Failing vision is one of the many challenges for people with Alzheimer’s disease (AD). And the pathological proteins involved in the disease (amyloid beta and phosphorylated tau) accumulate in the retina of AD patients long before they experience cognitive symptoms and memory loss – the better-known hallmarks of this disease.
Christine Crish, Ph.D., assistant professor of pharmaceutical sciences, specializes in studying pre-symptomatic brain changes in Alzheimer’s disease, glaucoma, and related brain disorders. She is currently the Principal Investigator on a project to study how the eye and vision centers in the brain are affected by the pathological proteins involved in Alzheimer’s.
Dr. Crish and Co-Investigator Matthew Smith, Ph.D., assistant professor of pharmaceutical sciences, recently received a grant of $20,000 from the Ohio Lions Eye Research Foundation to support their project. This NEOMED team is using a genetic Alzheimer’s mouse model to test how retinal amyloid and tau pathologies affect visual processing, and to determine whether therapeutic intervention with fingolimod — an FDA-approved neuroprotective drug used to treat multiple sclerosis – can reduce their detrimental impact on the visual system.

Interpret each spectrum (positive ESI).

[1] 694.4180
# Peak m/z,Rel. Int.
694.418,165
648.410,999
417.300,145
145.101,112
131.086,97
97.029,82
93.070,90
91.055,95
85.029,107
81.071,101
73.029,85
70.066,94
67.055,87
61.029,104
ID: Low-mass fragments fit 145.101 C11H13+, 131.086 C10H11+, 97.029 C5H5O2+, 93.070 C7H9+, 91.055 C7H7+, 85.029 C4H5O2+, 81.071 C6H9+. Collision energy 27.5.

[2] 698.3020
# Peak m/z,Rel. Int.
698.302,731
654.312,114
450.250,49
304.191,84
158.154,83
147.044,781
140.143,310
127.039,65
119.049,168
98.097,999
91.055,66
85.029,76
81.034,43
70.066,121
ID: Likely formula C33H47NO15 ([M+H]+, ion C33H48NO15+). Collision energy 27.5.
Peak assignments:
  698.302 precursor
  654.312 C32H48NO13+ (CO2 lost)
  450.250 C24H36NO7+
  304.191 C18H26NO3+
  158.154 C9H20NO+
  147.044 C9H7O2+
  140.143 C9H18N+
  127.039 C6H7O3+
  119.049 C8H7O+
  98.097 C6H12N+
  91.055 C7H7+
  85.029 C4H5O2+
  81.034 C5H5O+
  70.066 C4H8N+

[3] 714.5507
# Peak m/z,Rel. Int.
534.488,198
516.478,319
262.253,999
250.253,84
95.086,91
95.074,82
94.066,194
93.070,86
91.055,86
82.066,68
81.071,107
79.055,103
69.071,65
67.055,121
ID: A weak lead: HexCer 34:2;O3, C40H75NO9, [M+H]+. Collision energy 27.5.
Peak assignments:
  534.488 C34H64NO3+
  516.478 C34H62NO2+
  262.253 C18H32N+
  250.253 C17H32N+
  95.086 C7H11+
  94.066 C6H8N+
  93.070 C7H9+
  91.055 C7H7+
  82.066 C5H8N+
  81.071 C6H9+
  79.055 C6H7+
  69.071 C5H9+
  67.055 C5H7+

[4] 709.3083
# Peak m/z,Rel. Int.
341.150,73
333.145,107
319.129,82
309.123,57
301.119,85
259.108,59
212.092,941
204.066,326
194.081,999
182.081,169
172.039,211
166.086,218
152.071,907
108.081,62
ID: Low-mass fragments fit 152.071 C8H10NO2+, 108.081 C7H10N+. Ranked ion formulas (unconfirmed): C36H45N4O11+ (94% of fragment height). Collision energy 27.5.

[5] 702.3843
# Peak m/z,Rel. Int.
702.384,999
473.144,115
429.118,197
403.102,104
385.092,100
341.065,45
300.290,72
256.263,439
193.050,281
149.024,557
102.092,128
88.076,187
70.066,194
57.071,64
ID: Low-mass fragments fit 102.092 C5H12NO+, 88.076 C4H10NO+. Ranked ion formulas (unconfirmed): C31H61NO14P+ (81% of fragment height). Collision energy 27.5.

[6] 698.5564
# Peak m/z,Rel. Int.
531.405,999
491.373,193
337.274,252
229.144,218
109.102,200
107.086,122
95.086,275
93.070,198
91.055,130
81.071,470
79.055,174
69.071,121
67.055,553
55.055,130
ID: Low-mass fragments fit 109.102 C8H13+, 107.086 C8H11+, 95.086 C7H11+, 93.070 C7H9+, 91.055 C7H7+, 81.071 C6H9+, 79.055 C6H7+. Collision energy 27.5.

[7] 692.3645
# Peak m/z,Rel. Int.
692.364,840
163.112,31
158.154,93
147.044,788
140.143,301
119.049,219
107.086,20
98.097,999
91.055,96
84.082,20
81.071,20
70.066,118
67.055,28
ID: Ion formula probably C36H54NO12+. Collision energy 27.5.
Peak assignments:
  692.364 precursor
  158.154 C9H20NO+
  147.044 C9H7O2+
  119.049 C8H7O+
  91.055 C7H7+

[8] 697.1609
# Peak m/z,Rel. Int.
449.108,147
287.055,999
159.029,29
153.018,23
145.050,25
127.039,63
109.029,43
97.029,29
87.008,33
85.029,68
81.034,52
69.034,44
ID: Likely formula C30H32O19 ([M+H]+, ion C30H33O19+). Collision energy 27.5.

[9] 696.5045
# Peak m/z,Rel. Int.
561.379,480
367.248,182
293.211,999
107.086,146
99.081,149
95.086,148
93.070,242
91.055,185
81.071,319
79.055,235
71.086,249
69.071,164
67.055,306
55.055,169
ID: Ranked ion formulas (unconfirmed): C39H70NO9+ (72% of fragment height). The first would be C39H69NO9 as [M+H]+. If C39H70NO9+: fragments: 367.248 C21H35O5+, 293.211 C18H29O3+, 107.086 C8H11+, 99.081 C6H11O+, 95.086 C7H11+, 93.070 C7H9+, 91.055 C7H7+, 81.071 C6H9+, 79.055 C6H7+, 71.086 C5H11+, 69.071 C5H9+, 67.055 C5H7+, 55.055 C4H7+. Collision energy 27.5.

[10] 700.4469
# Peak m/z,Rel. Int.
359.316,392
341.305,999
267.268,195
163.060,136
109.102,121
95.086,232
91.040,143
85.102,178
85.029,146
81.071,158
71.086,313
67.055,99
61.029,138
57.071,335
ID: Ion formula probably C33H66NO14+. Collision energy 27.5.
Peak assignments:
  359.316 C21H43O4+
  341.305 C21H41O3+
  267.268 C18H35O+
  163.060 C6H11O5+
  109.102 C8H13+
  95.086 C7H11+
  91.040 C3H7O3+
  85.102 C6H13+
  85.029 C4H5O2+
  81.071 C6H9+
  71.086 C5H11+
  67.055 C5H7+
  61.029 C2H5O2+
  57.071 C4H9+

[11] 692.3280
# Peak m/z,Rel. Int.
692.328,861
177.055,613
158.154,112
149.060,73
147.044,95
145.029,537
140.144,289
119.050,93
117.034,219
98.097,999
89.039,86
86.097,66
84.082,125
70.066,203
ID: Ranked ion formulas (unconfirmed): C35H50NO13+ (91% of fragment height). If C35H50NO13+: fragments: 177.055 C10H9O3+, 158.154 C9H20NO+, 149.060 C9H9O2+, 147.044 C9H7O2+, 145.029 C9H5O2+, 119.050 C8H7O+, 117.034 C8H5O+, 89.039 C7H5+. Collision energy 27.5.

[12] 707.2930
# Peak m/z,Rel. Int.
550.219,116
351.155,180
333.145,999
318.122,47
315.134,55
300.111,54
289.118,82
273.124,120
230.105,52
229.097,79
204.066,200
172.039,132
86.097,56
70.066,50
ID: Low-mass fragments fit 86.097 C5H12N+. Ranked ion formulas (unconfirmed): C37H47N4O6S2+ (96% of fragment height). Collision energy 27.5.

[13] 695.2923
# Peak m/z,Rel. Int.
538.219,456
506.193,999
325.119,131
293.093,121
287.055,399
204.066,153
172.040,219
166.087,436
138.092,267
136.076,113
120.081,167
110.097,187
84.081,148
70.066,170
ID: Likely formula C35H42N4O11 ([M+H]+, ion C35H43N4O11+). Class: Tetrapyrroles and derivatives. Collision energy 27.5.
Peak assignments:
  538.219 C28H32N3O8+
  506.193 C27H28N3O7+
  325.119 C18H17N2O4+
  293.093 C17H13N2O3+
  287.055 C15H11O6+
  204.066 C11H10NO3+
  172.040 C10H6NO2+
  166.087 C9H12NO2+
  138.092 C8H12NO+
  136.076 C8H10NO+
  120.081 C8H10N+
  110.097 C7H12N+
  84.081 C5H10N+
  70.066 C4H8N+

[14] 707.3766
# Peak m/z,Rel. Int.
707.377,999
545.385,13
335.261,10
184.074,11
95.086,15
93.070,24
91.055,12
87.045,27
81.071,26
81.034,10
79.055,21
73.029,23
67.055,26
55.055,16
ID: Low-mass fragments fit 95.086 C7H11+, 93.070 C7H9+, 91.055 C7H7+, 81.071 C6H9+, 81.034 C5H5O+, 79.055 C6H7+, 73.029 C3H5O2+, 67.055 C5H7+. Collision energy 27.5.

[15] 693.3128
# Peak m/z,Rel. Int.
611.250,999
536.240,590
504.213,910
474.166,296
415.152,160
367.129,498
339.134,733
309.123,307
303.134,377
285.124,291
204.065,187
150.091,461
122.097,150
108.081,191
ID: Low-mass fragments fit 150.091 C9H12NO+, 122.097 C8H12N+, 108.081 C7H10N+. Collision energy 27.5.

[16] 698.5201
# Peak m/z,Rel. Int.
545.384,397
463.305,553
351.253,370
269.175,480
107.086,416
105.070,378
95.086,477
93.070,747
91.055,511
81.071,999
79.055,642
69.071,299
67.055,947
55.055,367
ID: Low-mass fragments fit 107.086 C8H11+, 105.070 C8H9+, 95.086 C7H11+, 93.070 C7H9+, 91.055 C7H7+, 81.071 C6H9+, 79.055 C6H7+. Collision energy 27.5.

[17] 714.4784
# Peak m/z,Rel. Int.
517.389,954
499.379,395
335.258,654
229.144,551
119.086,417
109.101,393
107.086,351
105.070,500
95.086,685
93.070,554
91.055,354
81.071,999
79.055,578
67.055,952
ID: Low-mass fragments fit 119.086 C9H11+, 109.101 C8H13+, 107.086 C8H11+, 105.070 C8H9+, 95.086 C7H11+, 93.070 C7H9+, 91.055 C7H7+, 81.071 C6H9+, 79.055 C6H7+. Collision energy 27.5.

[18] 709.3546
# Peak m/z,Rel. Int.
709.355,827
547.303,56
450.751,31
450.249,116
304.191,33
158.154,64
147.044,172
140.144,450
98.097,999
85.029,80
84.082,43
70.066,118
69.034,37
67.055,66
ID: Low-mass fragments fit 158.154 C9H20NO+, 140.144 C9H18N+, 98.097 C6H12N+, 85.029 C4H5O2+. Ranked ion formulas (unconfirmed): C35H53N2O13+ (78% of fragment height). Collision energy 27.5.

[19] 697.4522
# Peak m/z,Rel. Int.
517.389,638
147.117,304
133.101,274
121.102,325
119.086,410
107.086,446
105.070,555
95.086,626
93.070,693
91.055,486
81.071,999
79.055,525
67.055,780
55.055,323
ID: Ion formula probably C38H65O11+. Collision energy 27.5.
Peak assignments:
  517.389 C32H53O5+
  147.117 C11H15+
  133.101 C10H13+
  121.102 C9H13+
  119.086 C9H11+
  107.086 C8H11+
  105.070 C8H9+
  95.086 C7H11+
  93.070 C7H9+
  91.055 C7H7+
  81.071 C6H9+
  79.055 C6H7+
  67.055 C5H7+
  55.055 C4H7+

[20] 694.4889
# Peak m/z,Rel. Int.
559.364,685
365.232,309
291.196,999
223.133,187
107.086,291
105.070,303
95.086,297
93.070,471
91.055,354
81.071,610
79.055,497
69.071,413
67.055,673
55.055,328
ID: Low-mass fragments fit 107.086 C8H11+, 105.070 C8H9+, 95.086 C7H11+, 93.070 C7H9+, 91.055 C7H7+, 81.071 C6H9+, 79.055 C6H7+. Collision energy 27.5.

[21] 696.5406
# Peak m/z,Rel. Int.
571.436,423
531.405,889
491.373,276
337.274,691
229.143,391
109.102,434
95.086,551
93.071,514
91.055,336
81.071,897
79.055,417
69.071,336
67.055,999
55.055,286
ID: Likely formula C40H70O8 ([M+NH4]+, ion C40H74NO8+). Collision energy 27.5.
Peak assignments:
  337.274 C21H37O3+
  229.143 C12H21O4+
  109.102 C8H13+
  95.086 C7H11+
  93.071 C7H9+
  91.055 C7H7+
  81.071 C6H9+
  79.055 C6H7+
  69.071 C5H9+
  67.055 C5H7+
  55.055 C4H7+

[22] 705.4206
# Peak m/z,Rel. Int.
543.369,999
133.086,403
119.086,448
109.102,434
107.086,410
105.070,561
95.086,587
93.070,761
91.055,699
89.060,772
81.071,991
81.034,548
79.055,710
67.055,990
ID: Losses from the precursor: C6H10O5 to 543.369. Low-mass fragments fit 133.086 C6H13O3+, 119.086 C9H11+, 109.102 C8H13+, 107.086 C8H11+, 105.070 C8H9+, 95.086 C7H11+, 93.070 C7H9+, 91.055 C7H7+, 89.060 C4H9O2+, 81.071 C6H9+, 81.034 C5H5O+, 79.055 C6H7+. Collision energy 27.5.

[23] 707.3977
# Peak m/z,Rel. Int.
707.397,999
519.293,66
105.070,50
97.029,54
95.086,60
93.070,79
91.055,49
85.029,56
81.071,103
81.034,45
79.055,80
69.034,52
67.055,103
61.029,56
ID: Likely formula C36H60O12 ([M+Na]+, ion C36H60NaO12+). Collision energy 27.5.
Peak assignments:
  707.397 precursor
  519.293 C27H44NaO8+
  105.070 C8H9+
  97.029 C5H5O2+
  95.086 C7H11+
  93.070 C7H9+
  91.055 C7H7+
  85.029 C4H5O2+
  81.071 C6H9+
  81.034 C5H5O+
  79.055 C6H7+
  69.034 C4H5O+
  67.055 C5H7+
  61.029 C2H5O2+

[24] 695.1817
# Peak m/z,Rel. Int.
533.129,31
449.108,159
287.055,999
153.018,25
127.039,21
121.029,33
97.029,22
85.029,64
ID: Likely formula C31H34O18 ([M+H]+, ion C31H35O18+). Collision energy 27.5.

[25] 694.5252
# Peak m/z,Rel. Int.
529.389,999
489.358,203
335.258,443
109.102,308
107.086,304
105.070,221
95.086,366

The long-term goal of their research, says Dr. Crish, is to identify ways to preserve vision and improve quality of life in Alzheimer’s patients – and to provide insight into new mechanistic interventions in this disease.
Dr. Crish is part of the collaborative Neurodegenerative Disease and Aging research team at NEOMED.